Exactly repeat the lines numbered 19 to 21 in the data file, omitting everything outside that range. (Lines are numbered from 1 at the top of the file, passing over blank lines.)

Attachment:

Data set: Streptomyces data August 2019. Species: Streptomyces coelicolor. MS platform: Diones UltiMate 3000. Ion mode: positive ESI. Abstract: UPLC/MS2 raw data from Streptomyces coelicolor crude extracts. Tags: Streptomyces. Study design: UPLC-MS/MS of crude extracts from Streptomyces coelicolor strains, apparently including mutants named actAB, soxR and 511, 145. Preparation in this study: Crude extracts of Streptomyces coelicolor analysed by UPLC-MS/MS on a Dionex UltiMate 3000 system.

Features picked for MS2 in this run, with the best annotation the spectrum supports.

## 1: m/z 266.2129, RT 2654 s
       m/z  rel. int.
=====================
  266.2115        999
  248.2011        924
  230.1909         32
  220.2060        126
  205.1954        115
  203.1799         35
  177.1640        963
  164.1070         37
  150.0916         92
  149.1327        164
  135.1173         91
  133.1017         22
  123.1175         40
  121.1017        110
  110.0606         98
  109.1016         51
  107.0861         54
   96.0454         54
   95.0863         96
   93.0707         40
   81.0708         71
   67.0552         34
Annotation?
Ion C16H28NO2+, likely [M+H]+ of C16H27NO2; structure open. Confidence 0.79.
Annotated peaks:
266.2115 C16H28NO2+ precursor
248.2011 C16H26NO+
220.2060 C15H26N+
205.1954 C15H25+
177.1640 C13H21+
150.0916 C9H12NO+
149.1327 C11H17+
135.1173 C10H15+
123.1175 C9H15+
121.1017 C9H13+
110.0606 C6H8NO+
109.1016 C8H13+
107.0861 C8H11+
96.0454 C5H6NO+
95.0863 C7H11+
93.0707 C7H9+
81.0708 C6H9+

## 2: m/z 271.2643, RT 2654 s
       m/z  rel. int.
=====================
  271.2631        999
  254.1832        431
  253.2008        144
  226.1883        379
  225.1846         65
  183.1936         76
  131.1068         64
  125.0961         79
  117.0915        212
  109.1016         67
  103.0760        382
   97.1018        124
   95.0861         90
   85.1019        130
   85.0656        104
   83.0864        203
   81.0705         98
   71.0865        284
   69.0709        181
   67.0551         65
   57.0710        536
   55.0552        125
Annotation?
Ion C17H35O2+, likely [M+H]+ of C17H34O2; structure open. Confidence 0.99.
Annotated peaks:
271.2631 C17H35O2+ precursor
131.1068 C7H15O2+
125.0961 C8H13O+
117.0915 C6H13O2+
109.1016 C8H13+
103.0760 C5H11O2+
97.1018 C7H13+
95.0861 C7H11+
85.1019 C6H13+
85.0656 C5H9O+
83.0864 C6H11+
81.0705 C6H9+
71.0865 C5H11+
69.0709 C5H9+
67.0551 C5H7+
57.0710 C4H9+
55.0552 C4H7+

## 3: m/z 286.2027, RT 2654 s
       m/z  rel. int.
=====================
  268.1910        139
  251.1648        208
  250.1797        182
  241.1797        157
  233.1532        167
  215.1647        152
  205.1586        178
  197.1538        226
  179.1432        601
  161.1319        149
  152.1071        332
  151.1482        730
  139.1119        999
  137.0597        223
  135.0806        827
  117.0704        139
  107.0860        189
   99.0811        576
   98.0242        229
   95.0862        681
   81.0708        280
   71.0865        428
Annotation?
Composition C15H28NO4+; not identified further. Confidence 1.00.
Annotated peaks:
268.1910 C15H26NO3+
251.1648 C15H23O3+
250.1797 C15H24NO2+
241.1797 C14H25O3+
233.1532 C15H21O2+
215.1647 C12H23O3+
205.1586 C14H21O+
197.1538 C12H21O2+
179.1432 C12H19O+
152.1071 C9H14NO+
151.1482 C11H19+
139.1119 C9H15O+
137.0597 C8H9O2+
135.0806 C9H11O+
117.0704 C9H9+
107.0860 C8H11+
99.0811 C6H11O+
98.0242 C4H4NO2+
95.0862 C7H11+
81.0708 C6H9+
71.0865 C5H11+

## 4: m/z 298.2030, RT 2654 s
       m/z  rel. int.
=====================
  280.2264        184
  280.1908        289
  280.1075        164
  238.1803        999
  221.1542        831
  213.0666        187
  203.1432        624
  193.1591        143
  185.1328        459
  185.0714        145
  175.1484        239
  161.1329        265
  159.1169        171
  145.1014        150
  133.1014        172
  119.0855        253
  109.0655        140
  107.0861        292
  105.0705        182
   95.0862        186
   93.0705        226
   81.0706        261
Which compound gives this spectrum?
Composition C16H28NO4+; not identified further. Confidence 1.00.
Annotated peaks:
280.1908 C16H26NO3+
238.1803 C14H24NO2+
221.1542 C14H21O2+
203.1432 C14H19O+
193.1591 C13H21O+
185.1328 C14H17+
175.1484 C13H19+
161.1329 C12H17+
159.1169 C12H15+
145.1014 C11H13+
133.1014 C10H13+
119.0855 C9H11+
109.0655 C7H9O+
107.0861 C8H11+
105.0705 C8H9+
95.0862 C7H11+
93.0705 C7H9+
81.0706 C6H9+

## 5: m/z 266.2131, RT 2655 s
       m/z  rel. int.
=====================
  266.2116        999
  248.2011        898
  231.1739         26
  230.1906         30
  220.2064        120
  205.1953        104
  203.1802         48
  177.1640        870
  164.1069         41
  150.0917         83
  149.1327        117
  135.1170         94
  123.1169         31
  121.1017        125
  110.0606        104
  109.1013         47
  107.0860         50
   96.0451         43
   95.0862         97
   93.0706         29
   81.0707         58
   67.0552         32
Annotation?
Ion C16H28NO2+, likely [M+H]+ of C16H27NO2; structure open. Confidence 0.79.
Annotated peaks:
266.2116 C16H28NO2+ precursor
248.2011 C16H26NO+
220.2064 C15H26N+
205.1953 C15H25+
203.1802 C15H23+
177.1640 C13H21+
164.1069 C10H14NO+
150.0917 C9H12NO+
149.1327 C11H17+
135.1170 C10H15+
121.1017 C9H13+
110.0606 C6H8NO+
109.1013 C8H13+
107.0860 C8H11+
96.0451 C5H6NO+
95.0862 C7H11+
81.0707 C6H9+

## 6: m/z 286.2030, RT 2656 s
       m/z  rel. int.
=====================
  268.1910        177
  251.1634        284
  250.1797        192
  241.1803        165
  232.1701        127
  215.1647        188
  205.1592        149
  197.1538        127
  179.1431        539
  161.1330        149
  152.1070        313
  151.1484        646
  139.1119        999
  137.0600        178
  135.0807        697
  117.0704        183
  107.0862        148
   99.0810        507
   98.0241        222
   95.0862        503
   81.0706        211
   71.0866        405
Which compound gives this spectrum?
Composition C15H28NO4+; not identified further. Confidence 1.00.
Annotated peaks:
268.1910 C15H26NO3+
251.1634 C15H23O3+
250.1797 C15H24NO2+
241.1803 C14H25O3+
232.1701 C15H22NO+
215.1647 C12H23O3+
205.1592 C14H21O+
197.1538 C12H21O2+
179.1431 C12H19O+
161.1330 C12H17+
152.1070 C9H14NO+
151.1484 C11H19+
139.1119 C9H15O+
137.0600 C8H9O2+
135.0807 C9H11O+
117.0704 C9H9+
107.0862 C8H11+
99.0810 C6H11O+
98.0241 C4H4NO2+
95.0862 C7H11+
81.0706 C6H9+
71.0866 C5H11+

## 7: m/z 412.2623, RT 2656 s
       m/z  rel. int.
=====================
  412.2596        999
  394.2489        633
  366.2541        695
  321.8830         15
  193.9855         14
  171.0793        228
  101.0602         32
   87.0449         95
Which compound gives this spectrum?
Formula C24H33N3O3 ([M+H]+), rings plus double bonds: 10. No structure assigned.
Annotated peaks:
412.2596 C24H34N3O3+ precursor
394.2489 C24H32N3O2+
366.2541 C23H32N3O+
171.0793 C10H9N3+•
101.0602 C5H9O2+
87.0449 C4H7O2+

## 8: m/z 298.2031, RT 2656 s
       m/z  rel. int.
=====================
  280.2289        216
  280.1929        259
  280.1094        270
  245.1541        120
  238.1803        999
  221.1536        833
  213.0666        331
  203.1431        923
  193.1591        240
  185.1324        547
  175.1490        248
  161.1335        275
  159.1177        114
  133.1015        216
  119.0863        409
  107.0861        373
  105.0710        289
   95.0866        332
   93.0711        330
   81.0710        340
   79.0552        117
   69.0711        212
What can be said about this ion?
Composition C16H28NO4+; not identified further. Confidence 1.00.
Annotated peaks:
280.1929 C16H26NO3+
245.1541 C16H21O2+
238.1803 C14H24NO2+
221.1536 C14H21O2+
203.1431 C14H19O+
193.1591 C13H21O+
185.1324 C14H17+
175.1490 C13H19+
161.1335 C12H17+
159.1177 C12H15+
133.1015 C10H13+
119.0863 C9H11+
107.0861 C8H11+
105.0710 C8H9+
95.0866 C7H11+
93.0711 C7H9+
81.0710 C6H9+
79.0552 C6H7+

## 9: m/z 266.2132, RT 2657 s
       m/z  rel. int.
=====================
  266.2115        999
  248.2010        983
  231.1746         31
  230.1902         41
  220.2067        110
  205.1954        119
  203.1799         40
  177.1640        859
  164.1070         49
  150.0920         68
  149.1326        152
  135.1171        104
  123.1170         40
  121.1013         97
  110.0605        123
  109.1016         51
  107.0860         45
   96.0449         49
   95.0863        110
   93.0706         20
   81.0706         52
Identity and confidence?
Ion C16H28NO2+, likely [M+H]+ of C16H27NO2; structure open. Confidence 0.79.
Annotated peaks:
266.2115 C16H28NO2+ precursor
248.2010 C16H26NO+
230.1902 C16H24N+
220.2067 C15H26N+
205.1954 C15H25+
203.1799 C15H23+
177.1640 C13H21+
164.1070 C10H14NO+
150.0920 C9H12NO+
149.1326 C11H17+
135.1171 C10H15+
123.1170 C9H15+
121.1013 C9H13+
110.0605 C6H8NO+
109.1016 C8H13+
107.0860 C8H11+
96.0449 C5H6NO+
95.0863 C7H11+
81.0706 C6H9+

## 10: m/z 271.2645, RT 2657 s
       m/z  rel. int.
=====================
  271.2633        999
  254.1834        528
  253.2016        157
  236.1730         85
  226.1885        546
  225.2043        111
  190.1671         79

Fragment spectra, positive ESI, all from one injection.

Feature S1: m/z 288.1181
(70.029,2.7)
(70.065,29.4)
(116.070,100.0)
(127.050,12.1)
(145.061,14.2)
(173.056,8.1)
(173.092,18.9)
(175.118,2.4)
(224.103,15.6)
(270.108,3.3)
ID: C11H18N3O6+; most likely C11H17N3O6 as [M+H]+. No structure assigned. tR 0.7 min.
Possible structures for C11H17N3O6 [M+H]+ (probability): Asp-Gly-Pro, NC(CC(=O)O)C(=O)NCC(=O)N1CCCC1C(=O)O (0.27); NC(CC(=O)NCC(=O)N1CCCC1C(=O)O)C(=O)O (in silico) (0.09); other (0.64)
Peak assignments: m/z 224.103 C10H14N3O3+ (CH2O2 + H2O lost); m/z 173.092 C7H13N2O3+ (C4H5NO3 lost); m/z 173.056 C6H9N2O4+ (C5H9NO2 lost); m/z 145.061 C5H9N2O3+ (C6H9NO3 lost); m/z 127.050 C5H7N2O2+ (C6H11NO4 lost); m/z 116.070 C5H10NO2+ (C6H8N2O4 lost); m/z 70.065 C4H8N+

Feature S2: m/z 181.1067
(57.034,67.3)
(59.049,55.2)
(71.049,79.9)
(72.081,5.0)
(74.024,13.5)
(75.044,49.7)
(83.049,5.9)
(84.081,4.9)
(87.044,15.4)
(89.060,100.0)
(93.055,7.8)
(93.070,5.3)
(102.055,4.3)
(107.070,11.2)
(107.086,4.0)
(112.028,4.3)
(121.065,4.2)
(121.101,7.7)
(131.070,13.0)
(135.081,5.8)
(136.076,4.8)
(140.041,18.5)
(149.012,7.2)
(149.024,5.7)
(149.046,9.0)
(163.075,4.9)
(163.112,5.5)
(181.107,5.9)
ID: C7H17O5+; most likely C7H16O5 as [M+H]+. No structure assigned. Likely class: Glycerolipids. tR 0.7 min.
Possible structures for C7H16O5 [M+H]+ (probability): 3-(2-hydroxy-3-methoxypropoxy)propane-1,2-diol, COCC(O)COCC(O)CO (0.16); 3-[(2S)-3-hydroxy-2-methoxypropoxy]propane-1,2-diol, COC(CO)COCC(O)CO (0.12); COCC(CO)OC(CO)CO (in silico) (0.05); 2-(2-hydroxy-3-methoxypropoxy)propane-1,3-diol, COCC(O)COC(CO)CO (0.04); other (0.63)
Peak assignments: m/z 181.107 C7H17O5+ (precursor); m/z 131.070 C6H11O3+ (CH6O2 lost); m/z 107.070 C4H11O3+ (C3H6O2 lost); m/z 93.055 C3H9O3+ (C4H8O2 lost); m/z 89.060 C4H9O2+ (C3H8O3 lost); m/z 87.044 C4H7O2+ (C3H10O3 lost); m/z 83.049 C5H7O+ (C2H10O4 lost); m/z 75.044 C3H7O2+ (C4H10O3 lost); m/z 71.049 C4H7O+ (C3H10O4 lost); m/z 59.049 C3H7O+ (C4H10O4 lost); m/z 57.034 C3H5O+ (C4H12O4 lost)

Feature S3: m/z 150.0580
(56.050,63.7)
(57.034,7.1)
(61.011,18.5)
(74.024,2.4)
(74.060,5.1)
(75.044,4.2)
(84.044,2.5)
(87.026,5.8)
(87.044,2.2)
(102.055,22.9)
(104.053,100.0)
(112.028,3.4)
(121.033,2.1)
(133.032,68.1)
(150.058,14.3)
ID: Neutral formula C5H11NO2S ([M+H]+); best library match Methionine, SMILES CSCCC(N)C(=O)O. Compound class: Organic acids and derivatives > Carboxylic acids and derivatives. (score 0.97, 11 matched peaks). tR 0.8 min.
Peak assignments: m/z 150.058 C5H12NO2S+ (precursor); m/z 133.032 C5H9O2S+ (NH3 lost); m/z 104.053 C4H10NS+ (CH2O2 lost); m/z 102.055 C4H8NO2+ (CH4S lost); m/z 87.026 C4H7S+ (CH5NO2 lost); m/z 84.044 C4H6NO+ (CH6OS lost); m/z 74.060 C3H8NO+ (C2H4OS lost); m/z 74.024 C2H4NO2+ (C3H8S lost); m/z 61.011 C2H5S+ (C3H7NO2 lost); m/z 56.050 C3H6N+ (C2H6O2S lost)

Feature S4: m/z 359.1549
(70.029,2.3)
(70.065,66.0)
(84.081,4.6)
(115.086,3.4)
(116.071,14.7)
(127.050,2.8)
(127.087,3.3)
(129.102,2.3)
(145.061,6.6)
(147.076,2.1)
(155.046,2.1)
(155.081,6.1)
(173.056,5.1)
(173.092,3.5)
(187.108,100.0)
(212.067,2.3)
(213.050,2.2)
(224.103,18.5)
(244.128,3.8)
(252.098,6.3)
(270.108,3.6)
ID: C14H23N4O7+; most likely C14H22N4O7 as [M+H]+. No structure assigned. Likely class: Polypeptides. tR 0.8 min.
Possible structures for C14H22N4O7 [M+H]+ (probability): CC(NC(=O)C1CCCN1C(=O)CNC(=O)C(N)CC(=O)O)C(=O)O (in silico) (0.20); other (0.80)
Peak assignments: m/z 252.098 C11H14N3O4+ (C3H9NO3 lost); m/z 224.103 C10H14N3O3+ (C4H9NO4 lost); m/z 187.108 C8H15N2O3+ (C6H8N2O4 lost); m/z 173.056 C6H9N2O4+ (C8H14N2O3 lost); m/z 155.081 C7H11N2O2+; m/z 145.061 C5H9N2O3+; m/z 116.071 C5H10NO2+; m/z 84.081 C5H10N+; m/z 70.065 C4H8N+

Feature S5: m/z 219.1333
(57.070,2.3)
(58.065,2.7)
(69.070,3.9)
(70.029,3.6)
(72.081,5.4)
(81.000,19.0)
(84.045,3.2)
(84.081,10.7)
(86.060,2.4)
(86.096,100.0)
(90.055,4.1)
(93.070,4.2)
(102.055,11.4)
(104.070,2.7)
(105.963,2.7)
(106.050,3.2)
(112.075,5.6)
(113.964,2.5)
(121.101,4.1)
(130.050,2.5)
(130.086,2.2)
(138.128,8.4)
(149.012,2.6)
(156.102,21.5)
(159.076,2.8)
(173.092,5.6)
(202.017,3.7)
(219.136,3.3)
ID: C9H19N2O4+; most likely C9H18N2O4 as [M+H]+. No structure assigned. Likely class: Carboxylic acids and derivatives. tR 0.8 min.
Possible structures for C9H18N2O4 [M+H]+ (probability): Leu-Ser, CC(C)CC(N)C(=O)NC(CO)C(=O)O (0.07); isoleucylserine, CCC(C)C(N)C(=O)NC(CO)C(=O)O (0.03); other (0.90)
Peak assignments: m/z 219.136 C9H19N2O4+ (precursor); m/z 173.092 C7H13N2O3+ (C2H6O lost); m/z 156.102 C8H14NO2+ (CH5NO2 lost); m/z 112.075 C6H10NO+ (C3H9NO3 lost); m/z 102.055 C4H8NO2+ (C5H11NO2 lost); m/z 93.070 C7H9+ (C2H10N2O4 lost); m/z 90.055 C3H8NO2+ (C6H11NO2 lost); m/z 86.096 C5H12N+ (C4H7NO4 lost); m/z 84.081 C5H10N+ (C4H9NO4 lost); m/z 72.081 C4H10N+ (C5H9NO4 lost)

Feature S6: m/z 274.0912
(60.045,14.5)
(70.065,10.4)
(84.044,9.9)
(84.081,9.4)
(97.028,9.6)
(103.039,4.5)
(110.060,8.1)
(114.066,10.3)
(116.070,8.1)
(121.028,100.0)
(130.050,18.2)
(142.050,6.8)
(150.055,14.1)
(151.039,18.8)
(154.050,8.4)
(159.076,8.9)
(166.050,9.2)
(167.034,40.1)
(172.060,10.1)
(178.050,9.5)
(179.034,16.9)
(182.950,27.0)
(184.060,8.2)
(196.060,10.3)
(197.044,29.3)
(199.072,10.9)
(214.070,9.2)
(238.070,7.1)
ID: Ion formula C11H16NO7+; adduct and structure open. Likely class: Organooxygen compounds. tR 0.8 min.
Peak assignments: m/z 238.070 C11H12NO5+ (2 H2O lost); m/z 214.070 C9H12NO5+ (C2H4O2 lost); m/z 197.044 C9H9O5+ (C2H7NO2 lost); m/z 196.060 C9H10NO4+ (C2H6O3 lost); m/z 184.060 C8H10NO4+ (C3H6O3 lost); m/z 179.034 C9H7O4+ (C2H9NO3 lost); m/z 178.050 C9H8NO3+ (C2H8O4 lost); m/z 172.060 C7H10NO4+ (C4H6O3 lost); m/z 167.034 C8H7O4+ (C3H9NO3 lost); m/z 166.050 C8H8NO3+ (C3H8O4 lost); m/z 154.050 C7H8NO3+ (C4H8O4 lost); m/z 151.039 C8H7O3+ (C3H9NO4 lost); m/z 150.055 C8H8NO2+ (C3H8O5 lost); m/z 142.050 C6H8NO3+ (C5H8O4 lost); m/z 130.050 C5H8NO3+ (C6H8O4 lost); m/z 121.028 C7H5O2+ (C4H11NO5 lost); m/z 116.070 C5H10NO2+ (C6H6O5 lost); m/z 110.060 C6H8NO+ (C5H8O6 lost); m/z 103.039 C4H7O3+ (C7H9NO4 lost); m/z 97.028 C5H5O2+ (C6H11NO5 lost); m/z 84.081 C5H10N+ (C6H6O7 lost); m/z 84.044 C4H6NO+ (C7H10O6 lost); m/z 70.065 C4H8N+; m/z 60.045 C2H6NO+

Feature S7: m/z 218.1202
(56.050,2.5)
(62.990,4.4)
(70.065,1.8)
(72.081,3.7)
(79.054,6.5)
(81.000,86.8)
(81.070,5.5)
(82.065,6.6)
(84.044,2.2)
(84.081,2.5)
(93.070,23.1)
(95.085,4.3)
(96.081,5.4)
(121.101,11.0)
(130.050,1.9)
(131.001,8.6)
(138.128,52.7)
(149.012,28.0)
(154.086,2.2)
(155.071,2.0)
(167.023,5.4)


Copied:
  121.1017        110
  110.0606         98
  109.1016         51